Economic and Social Problems that Emerged in the United States During the Gilded Age and How These Problems were Addressed in the Progressive Era
The Gilded Age and the early years of the 21st century became an era of great economic development and social alterations in the United States. Generally, across the period between Reconstruction and the dawn of the new century, the Gilded Age experienced swift urbanization, industrialization, as well as the growth of big business (Telgen, 2012). The years that followed were characterized by progressivism, the forward-looking political association that tried to remedy some of the issues that had emerged during the Gilded Era. Progressives approved some laws that would liberate the government from special interests, fight corruption, restrict business, and safeguard the rights of the poor, workers, consumers, and immigrants. The Gilded Age was an era of hasty economic development, but also much social conflict.
The era, which covered the period of the last three decades of the 19th century, was one of the most dynamic, controversial, and unpredictable times in the history of America. The industrial economy of the United States exploded, creating extraordinary opportunities for people to establish the great affluence, but also leaving several workers and farmers struggling purely for survival (Mahoney, 2005). In general, the national affluence increased five times, an incredible increase, but one, which was accompanied by what many people perceived as an evenly astounding difference between the rich and the poor. The industrial giants like John Rockefeller and Andrew Carnegie transformed business and gave way to the current corporate economy, but also sarcastically, in some instances, devastated free-market economic competition. A large number of people voted in national elections, but the leaders they voted in, were time and again dreary figures who ignored the public interest (Telgen, 2012).
Those years were tumultuous due to the increased racial tension, labor aggression, dissatisfaction among the unemployed, and militancy among the farmers. Troubled by reducing farm prices as well as increased debts, several farmers joined the Populist Party that called for a modified income tax, boost in the amount of money in circulation, state intervention to assist farmers in repaying their loans, and tariff cutbacks (Montgomery, 2008). There were too much greed and corruption, atrocious industrial competition, including ruthless exploitation of labor. Monopolies resulted in efficiency and order, and wealth enabled benevolence. Nevertheless, subjugation itself stirred creative reactions that assisted in establishing the current America. Industrial employees were misused, but they reacted by forming associations that would slowly recover their wages as well as the working conditions. Farmers lost money, including much of their long-established impact of their state affairs, but they also struggled to find associations and techniques that would perhaps preserve their place. Businessmen experienced distressing competitive forces together with financial turmoil in the marketplace, but they established new associations and plans that would perhaps enable current American corporate capitalism to thrive (Telgen, 2012).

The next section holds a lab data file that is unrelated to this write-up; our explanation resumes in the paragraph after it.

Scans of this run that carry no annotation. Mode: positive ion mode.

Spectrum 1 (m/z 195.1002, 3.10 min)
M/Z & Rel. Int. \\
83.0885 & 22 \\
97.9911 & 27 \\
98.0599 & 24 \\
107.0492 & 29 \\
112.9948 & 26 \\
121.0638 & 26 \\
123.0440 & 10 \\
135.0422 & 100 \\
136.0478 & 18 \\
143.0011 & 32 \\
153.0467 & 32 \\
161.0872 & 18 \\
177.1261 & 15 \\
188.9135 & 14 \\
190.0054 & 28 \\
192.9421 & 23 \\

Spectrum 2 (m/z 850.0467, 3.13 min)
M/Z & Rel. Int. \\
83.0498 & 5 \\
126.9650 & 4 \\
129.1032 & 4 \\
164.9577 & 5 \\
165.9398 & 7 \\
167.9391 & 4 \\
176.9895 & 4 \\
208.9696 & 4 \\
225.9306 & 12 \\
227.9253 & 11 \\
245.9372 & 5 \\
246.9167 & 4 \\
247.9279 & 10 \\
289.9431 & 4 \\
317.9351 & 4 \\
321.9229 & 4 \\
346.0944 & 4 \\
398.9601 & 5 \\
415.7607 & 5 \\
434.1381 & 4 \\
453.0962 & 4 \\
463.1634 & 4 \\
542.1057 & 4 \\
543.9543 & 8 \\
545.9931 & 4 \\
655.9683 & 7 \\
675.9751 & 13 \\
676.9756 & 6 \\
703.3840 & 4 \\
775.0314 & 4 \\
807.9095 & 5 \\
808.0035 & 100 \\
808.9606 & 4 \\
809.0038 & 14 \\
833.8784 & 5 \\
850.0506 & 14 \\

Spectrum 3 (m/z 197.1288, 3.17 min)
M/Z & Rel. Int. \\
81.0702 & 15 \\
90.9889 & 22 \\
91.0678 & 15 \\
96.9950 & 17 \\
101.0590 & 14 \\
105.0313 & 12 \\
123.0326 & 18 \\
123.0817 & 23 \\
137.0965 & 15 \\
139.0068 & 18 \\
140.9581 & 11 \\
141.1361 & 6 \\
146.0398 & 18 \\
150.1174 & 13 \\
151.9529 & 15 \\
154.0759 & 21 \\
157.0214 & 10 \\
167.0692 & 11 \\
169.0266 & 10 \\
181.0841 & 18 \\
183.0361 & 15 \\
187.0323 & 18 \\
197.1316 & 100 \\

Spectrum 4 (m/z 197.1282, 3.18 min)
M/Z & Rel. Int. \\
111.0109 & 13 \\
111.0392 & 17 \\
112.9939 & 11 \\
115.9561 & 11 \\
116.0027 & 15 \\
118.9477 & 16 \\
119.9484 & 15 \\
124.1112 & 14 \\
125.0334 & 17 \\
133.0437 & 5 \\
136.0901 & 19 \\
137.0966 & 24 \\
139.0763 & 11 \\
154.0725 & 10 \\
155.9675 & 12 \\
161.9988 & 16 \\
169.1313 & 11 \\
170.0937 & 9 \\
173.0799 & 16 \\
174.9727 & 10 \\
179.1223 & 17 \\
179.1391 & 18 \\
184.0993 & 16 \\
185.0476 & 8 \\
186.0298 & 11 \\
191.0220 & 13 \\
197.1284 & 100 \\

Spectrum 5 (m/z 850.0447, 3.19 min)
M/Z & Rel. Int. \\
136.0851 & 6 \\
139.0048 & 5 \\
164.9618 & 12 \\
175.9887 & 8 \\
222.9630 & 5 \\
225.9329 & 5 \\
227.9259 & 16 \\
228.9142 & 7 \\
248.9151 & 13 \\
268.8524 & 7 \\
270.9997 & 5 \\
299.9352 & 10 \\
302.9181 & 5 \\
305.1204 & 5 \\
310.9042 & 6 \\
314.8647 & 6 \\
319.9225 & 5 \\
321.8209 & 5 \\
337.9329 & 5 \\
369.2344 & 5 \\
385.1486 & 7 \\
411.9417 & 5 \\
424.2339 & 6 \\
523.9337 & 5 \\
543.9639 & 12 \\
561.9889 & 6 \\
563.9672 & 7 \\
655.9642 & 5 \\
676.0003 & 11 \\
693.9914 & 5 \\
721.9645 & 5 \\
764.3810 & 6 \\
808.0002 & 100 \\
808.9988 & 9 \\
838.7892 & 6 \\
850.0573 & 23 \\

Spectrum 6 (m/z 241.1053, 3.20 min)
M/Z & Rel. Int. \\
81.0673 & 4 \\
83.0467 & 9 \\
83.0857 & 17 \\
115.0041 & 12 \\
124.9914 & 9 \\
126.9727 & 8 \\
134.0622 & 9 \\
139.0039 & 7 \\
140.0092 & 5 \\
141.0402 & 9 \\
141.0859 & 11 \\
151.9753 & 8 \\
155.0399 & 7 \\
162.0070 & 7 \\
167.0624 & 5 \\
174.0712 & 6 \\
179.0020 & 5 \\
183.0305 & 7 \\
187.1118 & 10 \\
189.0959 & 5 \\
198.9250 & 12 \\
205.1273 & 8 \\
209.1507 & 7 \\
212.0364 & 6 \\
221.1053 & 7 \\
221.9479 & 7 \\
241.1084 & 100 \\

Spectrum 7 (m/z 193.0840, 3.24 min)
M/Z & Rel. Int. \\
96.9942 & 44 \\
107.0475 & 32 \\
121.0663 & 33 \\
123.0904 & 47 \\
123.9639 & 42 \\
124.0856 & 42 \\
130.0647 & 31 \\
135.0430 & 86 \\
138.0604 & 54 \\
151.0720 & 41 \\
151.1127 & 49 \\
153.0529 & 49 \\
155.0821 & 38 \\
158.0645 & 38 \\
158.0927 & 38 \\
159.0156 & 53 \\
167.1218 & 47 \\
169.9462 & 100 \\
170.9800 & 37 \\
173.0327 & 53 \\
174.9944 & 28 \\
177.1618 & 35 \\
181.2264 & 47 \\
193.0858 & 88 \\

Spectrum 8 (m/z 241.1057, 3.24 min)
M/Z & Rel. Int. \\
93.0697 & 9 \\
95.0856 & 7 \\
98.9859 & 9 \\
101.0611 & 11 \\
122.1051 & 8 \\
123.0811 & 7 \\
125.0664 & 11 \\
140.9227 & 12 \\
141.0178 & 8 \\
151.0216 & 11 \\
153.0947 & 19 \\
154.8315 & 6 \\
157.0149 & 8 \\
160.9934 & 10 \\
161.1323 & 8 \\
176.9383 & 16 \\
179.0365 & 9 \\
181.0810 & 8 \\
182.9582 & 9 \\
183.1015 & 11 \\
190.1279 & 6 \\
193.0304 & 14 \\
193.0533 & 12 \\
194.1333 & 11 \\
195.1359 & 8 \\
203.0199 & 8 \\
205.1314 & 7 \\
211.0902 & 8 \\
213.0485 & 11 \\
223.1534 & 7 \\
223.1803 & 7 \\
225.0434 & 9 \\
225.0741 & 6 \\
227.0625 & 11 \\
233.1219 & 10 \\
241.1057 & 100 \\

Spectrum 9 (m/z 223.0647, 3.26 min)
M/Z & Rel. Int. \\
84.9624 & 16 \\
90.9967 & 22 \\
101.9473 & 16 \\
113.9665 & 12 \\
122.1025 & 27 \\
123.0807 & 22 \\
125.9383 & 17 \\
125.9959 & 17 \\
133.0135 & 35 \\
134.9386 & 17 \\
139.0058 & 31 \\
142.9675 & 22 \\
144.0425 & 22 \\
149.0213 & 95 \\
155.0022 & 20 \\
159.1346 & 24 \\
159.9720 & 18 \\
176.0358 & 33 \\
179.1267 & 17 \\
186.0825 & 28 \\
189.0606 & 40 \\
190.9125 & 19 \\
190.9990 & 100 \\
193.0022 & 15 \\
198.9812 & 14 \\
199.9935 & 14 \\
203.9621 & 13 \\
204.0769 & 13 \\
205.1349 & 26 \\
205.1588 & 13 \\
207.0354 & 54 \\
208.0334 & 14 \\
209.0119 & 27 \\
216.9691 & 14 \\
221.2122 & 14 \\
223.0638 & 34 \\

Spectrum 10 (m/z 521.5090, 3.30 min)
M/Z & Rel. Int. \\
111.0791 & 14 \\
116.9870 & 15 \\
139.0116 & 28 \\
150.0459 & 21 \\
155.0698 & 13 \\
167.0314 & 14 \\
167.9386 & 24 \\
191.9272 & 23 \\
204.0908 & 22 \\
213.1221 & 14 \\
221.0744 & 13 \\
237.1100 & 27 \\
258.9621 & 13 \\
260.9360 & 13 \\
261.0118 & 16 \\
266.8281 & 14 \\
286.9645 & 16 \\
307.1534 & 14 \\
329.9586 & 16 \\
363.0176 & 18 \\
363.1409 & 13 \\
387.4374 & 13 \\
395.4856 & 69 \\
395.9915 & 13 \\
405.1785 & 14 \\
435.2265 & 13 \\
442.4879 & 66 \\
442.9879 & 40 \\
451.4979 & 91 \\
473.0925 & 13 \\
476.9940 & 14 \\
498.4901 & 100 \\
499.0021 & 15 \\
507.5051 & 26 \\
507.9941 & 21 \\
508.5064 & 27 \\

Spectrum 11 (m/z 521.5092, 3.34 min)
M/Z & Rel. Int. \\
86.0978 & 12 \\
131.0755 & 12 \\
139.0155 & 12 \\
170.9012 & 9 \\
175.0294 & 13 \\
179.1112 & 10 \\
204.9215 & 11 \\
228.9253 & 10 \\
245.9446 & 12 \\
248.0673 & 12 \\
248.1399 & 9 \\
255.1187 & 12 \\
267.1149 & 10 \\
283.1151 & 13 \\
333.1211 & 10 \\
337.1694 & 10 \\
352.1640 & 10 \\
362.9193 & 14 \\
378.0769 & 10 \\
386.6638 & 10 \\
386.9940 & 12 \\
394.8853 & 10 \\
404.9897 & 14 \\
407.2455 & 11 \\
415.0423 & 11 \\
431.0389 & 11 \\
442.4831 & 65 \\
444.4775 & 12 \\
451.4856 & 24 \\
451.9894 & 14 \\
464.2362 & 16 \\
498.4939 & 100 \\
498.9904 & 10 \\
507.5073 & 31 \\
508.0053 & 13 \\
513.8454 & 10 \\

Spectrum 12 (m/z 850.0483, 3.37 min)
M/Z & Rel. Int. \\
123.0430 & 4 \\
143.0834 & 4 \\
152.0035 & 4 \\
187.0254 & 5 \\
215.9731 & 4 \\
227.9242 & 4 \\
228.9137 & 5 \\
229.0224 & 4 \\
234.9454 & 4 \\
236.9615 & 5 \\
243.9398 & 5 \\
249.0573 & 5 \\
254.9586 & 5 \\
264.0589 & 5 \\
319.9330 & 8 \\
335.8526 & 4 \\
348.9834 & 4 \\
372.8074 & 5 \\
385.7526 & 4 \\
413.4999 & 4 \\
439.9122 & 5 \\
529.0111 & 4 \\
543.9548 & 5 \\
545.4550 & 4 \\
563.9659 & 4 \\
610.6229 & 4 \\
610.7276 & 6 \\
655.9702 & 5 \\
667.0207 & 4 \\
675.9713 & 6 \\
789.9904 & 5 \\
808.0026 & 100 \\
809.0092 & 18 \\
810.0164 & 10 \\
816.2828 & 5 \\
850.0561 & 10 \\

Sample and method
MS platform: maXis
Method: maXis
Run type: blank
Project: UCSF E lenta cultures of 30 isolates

By the 20th century, the emergence of big business and the large movement of American citizens from the countryside to the urban areas led to a change in political awareness, as elected leaders perceived the necessity to tackle the developing economy and social issues that came with the urban explosion. Therefore, the Progressive Era emerged, which was a huge assault on the issues that weighed down American life. Progressives assumed that the government had to take a robust, practical role in the economy, regulating big business, urban development, and immigration (Montgomery, 2008). Those middle-class reformers hoped eventually to regain control of the state from special interests like the trusts and railroads and initiate effective laws to safeguard organized labor, minorities, and consumers. Their targets included working conditions such as job security, safety, hours, and wages. They tackled the opponents of the capitalist system in an effort to safeguard it, instead of replacing it with socialist choices. They dealt with social issues like alcohol abuse and prostitution that they perceived as the ones resulting in domestic hostility. They also advocated for better management of businesses (Mahoney, 2005).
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In conclusion, the Progressive Movement was a defensive response against the rising threat of the socialism or communism in the American political, social, and economic life. The Progressives were behind several reforms geared towards fighting against capitalism and safeguarding. However, because the movement did not progress swiftly, the Socialist Party achieved a little bit of footing. Several of the solutions that were initially put forth by farmers and workers were implemented by the reform-minded leaders and middle-class activists within business and government as they were concerned to put in order what they deemed troubling the American citizens.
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